Research and publication in 2001
Along with numbers of articles and short reports, MoLAS completed work on five more major publications in 2001, with many others moving to a very advanced stage and poised for publication in 2002. Deposition of a digital archive for the Royal Opera House project with the Archaeology Data Service is also noteworthy and a pointer to future developments in the dissemination of our work. Nearly 50 monographs and 30 studies papers, as well as many more articles and short reports, are scheduled for publication over the next five years.
In June a launch was held to celebrate the publication of London bridge: 2000 years of a river crossing, a MoLAS monograph by Bruce Watson, Trevor Brigham and Tony Dyson. Publication was funded by English Heritage as part of the Greater London publication programme. The book brings together the archaeological, architectural, historical and pictorial evidence for London's greatest bridge, the place where the 'keep left' rule on the road began in 1722. The Romans realised that the location was the lowest convenient point to bridge the Thames. The Roman bridge went out of use during the 4th century AD and the river was not bridged again until c AD 1000, when the first of a series of timber bridges was erected, initially to prevent Viking raiders sailing upstream. The great stone bridge, lined with houses, was constructed c 1176-1209 and replaced in 1831.
At the end of the year four more publications were jointly launched at the Museum of London. Roman defences and medieval industry: excavations at Baltic House, City of London by Elizabeth Howe (Kvaerner Trollope and Colls Ltd and Skanska Construction UK Ltd) is a monograph about the Baltic Exchange site, badly damaged by a bomb in 1994 and now the location of Foster's Swiss Re tower. Evidence from the site included a late 1st-century AD defensive ditch which formed part of Londinium's early town boundary. Medieval activity dated from the 11th century onwards, with evidence of the manufacture of bells and kitchen utensils in the 13th to 15th centuries.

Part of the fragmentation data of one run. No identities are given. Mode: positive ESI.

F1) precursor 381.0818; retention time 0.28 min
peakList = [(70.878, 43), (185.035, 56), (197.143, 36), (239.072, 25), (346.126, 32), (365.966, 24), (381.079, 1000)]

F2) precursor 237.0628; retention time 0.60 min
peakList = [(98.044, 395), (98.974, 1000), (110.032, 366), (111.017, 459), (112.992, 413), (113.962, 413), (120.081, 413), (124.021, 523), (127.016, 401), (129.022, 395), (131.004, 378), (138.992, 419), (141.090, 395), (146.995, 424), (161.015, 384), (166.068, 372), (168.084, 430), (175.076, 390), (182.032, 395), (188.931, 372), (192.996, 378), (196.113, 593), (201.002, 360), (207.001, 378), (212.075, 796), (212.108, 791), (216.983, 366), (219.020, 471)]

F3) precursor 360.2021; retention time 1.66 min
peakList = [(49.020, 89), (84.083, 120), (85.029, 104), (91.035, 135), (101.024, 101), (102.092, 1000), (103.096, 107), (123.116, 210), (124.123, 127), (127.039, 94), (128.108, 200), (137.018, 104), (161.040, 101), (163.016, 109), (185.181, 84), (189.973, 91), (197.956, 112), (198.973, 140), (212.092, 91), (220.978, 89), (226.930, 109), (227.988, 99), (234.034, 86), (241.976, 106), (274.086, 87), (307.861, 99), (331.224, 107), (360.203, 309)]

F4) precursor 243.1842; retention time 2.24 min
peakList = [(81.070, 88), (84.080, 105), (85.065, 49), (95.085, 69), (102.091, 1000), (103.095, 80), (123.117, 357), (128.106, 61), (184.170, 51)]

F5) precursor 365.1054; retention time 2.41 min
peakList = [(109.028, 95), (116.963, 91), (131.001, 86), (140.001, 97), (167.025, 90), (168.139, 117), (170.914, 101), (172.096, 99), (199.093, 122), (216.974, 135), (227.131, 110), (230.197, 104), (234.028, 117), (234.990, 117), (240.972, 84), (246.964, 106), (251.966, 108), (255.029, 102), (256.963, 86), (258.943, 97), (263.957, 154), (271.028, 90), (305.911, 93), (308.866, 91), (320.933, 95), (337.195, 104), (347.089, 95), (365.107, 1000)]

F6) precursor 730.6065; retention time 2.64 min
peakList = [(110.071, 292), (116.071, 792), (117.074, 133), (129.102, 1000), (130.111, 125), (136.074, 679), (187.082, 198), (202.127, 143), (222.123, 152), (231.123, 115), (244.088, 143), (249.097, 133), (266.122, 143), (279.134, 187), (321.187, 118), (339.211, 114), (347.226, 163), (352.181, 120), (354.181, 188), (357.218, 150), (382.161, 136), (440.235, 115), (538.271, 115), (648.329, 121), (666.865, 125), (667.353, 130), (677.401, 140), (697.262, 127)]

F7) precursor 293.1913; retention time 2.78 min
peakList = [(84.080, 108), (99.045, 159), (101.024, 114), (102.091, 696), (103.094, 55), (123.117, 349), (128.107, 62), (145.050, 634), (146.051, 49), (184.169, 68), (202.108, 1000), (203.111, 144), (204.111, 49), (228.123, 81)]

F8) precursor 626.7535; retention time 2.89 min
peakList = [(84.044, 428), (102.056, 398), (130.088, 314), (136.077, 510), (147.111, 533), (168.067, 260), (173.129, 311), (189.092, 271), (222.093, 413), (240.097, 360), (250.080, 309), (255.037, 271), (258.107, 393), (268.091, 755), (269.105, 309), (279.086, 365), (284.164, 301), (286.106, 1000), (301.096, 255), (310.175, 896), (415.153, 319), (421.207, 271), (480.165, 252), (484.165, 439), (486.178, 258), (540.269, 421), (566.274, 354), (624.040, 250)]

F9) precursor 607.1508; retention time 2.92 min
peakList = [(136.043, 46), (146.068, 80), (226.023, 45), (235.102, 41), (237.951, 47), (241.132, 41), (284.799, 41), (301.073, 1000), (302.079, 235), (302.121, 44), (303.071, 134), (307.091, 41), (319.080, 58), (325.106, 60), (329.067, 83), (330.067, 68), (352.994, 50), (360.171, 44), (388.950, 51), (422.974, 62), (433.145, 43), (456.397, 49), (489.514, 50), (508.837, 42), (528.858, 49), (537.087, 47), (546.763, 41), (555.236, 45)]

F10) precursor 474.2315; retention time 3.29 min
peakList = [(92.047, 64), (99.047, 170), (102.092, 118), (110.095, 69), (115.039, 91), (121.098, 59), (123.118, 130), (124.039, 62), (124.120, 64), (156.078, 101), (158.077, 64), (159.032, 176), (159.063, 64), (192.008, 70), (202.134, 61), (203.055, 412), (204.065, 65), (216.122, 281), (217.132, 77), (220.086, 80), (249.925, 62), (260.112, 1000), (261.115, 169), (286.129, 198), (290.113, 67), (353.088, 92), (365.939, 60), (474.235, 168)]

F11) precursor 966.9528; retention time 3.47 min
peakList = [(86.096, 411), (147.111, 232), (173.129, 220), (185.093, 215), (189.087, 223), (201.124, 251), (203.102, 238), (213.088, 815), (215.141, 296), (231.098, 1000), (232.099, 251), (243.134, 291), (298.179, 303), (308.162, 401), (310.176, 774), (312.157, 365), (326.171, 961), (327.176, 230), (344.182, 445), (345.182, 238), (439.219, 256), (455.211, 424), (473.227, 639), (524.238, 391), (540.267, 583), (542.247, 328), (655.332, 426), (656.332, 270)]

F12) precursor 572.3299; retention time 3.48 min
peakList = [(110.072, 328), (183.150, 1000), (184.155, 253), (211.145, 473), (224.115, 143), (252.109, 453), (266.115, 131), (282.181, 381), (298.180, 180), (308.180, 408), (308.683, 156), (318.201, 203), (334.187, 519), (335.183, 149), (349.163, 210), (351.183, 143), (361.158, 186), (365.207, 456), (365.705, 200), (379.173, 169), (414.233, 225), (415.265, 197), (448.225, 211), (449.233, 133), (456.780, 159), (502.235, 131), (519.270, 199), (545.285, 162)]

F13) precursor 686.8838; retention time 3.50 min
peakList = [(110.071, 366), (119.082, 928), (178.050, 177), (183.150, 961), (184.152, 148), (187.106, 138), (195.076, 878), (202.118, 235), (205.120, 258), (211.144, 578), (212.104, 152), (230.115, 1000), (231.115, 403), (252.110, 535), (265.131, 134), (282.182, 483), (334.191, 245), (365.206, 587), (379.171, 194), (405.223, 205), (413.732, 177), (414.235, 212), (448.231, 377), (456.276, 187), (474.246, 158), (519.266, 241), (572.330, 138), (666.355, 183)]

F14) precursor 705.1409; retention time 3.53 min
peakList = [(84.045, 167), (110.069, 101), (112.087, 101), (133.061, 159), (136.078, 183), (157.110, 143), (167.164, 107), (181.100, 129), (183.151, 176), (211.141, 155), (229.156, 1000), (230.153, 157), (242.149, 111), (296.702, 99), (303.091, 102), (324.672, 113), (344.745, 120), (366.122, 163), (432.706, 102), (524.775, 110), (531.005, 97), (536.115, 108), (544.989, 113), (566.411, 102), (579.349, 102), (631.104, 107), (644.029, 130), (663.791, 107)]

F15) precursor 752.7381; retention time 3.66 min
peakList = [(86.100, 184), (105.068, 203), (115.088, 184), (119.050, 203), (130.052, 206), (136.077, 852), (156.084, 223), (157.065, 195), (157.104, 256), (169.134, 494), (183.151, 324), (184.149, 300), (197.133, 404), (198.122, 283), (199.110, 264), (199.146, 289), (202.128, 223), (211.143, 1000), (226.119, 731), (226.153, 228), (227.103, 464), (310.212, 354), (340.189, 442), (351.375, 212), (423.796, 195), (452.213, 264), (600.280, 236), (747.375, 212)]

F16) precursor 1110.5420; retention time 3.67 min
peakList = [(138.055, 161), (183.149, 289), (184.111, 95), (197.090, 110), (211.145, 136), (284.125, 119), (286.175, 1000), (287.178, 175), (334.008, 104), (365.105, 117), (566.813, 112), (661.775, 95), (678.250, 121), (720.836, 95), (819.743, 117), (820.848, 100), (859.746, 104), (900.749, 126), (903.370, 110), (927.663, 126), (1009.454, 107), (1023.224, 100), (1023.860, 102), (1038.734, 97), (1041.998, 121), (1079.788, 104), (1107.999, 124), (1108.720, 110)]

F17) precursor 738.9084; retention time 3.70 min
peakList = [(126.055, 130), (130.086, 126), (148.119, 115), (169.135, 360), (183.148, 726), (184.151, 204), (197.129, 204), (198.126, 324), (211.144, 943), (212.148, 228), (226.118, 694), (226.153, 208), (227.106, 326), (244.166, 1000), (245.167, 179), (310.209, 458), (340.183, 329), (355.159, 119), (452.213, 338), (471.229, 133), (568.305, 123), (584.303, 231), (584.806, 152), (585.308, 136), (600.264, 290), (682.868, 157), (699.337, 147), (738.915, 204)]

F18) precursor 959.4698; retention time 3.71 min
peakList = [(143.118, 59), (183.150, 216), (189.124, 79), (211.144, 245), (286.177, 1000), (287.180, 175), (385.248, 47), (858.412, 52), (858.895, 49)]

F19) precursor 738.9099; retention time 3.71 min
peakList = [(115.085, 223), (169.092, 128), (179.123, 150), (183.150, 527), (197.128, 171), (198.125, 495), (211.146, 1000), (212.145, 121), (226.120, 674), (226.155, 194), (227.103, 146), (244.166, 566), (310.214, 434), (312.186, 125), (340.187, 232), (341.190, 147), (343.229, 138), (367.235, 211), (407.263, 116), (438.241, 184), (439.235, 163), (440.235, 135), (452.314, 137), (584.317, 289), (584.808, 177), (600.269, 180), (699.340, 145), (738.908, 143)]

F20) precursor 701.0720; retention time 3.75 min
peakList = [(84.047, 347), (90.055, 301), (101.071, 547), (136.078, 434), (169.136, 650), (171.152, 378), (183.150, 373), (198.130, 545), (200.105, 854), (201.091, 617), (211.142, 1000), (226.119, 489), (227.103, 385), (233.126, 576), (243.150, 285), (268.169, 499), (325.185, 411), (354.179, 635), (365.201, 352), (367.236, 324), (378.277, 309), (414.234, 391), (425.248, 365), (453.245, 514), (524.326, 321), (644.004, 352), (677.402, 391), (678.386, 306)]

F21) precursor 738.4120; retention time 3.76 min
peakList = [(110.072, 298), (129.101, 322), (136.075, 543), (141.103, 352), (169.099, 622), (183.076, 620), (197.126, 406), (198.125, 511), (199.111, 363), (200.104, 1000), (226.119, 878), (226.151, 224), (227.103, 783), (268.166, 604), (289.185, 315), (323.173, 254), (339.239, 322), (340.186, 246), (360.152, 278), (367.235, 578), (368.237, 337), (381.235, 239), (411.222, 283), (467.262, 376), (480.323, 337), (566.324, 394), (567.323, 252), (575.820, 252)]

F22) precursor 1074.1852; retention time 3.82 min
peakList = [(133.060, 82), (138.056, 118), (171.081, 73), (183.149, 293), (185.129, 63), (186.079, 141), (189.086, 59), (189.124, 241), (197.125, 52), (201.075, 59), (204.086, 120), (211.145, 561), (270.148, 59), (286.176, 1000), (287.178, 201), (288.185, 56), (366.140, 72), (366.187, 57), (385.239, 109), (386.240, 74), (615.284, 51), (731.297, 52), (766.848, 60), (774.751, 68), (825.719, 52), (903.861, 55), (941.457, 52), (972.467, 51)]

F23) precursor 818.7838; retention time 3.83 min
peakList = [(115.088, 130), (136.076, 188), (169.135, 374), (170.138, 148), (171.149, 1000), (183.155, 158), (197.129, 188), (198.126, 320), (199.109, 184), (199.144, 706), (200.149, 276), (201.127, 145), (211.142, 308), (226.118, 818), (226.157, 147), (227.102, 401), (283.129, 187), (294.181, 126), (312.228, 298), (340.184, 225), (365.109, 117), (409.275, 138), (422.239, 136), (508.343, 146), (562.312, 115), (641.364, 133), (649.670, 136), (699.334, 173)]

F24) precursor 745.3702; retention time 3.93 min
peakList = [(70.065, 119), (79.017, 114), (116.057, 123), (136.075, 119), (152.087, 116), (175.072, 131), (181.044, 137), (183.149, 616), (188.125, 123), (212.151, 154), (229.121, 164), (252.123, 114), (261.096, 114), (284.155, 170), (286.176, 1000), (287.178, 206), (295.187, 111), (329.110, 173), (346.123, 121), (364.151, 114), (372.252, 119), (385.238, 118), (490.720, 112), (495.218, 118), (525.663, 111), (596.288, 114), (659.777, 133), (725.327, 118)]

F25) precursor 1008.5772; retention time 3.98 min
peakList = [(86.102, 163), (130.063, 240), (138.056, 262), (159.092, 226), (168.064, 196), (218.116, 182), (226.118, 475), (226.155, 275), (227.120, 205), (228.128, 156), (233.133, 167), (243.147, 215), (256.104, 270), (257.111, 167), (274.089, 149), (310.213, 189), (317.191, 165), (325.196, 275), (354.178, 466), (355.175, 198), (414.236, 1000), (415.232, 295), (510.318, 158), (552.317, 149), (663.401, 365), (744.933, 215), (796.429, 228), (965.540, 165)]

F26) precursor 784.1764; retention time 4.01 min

Roman and medieval townhouses on the London waterfront: excavations at Governor's House, City of London (Argent Real Estate) is a monograph by Trevor Brigham with Aidan Woodger. Excavations in 1969 revealed a substantial Roman building, interpreted as a townhouse attached to the 'Governor's palace' complex. In 1994-7 new work uncovered Roman revetments and two Roman buildings predating the townhouse, one thought to be a goldworker's premises. The new evidence indicates that the townhouse developed separately from other large Roman buildings to the west. Post-Roman strata included 11th-century pitting succeeded by cellared buildings, including the walls of the 14th-century Pountney's Inn, later the Manor of the Rose.
The London Charterhouse (the Governors of Sutton's Hospital with support from English Heritage) is a monograph by Bruno Barber and Christopher Thomas which brings together the findings from a number of sites to produce an important new work on the Carthusian monastery, founded in 1371 just outside the walled City. This fully illustrated account considers the development of the monastery, the pre-monastic Black Death cemetery, and the post-Dissolution setting of the 16th-century mansion and the hospital established in 1613 at one of London's most fascinating historic sites.
Excavations at 25 Cannon Street, City of London: from the Middle Bronze Age to the Great Fire by Nicholas J Elsden is the latest in the MoLAS Archaeology Studies Series, a 74 page book on the recent excavations funded by Fidelity Investments. The site produced rare evidence in the City of Middle Bronze Age activity. Roman quarrying and timber buildings gave way to late Roman masonry buildings covered by 'dark earth'. Cellared buildings had been constructed by the mid 11th century, and pre-dated Friday Street and the Church of St Werburga, founded between 1098 and 1108. The church was not rebuilt after the Great Fire of 1666, though the churchyard continued in use as a burial ground.